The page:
All the readings this Sunday are reflected in Jesus’ words, “If you bring your gift to the altar, and there recall that someone has anything against you, leave your gift and first be reconciled. Then come and offer your gift – from a heart that is united with God and all peoples!"
People throughout the world are paving the road to reconciliation through their willingness to forgive. Whether in war-torn countries overseas or families throughout the United States and Canada shattered by acts of violence, they personify the words of Pope John Paul II and Pope Francis: “No peace without justice; no justice without forgiveness.” Justice needs to be seen from the biblical perspective: Fidelity in all our relationships.
In South Sudan, where I had been for eighteen years, I had met many heralds of peace where we had a House of Prayer & Peace in the midst of an ongoing civil war and ethnic clashes. One outstanding example was a young Sudanese man named Ben whose father had been murdered by a member of another tribe. It is the custom of many tribes that when a person is killed, the elder son or someone in the family is responsible for retaliating. There is a belief that a person who is murdered does not sleep in peace after death until the crime is retaliated. Even among Sudanese who are Christians, there is still a deep belief that the person who was killed does not sleep in peace until the person’s death is avenged as violently as the loved one died.
Ben held in his heart for a couple of years the sorrow of his father’s death, and many of his relatives encouraged him to retaliate, as was the custom in his tribe. However, Ben, a Christian, knew he could not retaliate. He had been blessed in experiencing that there was no freedom in his heart without forgiveness. He went to see the man who killed his father and invited him and his family to a ritual of reconciliation. They slaughtered a bull and sprinkled the blood where both families were gathered. The wrongdoer asked forgiveness from Ben’s Family, as well as his own. Then both families celebrated their re-connectedness by sharing a meal. Ben and his family knew that their beloved father was redeemed not through violence but through forgiveness and love!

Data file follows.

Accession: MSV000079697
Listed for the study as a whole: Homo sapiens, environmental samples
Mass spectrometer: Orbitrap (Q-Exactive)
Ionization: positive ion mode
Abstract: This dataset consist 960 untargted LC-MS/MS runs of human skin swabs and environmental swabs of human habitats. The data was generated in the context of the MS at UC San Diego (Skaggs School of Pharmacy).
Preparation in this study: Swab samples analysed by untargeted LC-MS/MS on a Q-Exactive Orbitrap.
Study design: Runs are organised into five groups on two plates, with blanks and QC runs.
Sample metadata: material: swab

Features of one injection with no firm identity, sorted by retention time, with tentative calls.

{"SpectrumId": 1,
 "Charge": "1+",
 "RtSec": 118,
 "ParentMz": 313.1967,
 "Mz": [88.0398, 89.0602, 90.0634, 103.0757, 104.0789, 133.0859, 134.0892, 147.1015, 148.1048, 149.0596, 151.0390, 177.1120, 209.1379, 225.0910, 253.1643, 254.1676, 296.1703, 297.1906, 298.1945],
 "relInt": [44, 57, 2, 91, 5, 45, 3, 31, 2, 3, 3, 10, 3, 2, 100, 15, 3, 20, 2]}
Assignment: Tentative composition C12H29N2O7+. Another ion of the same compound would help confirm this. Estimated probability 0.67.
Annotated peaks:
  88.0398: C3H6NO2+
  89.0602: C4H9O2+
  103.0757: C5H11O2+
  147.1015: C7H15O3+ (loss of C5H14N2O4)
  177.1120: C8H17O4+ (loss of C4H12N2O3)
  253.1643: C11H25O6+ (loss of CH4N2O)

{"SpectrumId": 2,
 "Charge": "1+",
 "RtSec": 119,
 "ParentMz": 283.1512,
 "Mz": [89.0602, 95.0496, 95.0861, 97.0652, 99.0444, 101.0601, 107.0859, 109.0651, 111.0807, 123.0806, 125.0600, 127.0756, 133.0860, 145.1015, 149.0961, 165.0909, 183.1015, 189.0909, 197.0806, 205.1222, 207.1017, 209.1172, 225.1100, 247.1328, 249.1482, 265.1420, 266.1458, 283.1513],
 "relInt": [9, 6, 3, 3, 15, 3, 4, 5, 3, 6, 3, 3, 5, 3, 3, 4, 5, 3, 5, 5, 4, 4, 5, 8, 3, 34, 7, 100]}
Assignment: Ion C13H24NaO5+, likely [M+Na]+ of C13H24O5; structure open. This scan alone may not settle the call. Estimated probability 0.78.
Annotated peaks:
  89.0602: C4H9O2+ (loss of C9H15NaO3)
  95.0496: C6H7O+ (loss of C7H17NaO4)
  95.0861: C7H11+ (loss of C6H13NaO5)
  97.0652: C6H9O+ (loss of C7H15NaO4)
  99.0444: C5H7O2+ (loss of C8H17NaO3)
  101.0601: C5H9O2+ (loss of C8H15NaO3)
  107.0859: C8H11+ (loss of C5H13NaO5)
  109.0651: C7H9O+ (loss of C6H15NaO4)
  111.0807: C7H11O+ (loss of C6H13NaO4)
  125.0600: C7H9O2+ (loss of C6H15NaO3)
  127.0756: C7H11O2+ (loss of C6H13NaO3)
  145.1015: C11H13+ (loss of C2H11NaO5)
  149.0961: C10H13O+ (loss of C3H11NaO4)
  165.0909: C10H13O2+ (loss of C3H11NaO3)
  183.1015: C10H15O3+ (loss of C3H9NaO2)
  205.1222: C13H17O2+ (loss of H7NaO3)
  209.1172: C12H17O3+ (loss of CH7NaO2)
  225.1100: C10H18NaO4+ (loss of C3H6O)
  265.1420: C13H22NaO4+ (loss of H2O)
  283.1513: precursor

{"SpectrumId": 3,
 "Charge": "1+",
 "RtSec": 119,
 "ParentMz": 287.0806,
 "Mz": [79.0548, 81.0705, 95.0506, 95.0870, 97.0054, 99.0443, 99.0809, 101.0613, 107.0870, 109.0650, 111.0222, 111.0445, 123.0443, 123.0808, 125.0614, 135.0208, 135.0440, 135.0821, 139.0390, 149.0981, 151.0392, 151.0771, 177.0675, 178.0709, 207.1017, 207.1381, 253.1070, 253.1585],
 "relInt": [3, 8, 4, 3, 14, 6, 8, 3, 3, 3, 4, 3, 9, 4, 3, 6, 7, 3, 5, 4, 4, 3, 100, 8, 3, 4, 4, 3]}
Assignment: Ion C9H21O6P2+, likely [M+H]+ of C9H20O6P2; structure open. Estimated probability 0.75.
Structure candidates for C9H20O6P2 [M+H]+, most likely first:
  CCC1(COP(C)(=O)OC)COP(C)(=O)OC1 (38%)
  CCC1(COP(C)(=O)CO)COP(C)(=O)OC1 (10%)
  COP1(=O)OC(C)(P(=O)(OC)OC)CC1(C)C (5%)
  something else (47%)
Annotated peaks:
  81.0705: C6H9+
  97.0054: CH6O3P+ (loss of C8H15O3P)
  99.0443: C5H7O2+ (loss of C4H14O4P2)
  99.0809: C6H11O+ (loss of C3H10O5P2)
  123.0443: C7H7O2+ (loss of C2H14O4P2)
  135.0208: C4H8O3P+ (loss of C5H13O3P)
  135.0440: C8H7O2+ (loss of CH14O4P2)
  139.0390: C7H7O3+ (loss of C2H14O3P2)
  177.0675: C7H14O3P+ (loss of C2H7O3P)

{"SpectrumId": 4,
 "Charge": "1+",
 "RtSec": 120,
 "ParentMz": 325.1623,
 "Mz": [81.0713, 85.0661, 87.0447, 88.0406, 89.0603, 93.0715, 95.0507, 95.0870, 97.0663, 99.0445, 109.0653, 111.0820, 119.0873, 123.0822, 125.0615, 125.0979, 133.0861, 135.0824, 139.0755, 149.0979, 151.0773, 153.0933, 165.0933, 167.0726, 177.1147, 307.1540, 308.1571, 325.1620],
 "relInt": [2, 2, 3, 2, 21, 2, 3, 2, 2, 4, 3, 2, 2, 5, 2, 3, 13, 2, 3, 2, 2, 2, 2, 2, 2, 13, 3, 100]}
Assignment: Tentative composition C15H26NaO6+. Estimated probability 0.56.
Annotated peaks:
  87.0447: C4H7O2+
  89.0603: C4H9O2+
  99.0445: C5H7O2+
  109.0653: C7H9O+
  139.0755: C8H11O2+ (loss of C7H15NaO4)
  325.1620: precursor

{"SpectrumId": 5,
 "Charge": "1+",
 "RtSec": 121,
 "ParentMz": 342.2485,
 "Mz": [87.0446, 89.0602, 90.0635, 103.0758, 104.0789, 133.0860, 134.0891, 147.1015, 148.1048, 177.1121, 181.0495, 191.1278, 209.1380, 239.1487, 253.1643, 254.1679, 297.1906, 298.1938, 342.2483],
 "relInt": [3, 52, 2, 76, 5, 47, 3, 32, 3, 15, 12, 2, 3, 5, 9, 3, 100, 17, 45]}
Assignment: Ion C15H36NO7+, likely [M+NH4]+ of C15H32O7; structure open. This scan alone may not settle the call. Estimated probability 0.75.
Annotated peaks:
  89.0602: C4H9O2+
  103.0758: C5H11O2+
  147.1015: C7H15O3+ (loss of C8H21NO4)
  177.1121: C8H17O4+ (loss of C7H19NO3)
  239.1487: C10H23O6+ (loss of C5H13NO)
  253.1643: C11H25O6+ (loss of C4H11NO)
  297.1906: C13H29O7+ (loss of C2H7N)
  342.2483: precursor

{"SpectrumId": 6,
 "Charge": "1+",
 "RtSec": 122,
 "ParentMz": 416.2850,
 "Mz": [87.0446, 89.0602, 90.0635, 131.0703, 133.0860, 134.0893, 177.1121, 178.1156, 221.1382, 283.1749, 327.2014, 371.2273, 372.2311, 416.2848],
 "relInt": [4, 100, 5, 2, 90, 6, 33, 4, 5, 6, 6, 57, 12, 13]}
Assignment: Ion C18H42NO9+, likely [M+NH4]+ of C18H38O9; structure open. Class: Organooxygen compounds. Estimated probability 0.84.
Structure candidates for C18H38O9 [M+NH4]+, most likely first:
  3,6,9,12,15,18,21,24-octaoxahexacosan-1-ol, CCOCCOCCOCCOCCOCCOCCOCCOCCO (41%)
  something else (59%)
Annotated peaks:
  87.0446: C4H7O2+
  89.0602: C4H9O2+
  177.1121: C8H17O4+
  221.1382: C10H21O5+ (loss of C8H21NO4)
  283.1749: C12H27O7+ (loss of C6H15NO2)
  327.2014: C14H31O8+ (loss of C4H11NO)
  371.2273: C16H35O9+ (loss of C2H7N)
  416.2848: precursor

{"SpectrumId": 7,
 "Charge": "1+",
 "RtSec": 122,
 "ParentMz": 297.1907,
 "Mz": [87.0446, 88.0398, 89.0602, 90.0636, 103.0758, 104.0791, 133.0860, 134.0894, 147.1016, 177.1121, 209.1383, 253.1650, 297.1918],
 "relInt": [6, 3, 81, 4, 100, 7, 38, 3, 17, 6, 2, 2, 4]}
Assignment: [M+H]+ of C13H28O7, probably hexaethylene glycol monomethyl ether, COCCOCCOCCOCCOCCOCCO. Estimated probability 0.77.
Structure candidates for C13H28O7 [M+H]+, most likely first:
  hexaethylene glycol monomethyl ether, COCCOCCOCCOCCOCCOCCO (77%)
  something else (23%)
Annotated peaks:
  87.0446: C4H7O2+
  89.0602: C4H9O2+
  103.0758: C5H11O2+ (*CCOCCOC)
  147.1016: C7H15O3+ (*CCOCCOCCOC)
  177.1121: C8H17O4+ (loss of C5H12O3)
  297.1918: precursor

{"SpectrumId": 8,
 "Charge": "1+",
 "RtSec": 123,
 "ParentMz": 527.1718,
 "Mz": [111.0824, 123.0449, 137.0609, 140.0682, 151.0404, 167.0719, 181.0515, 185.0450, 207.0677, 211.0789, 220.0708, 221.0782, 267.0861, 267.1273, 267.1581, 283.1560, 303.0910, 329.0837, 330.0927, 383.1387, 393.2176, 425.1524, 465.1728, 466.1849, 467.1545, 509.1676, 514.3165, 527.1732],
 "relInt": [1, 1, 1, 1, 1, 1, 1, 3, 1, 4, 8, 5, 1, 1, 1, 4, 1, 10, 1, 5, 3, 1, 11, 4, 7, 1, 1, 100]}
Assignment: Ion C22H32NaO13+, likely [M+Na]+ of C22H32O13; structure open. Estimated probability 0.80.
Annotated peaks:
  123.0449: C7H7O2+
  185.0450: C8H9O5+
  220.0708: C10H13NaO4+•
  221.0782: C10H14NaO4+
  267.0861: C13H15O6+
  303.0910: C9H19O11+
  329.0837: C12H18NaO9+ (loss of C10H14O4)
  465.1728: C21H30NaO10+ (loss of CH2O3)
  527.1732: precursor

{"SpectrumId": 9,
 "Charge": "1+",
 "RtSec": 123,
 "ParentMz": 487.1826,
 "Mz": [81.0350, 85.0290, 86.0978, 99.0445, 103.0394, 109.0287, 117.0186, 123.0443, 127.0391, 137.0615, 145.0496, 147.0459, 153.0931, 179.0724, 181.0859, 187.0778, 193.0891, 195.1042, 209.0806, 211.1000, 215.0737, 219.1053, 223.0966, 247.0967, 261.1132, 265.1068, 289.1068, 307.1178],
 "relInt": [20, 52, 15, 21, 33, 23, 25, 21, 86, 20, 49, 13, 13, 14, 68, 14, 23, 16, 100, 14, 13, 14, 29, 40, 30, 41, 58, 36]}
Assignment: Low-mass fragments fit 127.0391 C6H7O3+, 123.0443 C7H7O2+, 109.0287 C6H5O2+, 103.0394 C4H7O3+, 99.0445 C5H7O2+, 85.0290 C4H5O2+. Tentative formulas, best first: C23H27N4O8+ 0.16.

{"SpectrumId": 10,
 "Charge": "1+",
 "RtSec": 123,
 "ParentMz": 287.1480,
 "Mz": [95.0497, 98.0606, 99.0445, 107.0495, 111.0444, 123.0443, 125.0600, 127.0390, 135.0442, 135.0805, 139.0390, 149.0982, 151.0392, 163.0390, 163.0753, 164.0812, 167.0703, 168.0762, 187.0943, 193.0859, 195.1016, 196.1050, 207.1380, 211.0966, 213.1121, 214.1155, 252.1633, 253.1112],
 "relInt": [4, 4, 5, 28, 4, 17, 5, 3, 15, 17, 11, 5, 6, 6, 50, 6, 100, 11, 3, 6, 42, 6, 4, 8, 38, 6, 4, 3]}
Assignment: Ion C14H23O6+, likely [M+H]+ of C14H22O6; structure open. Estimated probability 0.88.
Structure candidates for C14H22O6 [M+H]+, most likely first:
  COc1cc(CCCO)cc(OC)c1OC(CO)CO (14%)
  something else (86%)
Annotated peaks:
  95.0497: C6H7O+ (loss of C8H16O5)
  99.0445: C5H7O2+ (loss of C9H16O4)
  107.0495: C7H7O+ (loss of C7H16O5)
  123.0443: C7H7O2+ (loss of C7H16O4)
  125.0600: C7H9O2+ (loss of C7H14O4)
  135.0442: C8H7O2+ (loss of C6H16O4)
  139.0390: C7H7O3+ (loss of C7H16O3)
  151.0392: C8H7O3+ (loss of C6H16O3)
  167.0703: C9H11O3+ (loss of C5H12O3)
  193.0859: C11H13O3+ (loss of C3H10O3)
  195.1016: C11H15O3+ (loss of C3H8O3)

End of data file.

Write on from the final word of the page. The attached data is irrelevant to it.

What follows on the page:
This story illustrates several aspects of the reconciliation process, which theologian Robert Schreiter, CPPS, examines from a Christian perspective in his book, . He brings out that “God initiates the work of reconciliation, usually with the victim.” Often through the victim, the wrongdoer is called to repentance, bringing about reconciliation for both victim and wrongdoer. But even when the wrongdoer does not repent, forgiveness transforms the victim.
Forgiveness is also about reclaiming the humanity that evil has tried to destroy. Accepting the grace of forgiveness moves one from being a victim to being a survivor, who often becomes a minister of healing to others. Forgiveness is a sure sign of God’s presence among us!
To sum up our scripture for today: We need to be signs of God’s love which practices justice. Biblically, justice is fidelity in all our relationships. God’s signature is scrawled across the face of every person – every person’s life matters to God. I share here an adapted version of (Roman Missal) which can be our prayer today and everyday:
O God, You gave one origin to all peoples, and You gather us in Your heart as One Earth Community.
You are blessing us with the fire of Your love and longing for Oneness.
Kindle in us a desire for the just advancement of our neighbor;
that each human person may be brought to wholeness, every division may disappear,
and equity and justice may be established for all of humanity.
May we see ourselves and others with the same love and delight
with which You, O God, see us in every moment of the day and night.
We offer this prayer through Jesus the Christ,
who lived, died and rose for us that all may be One!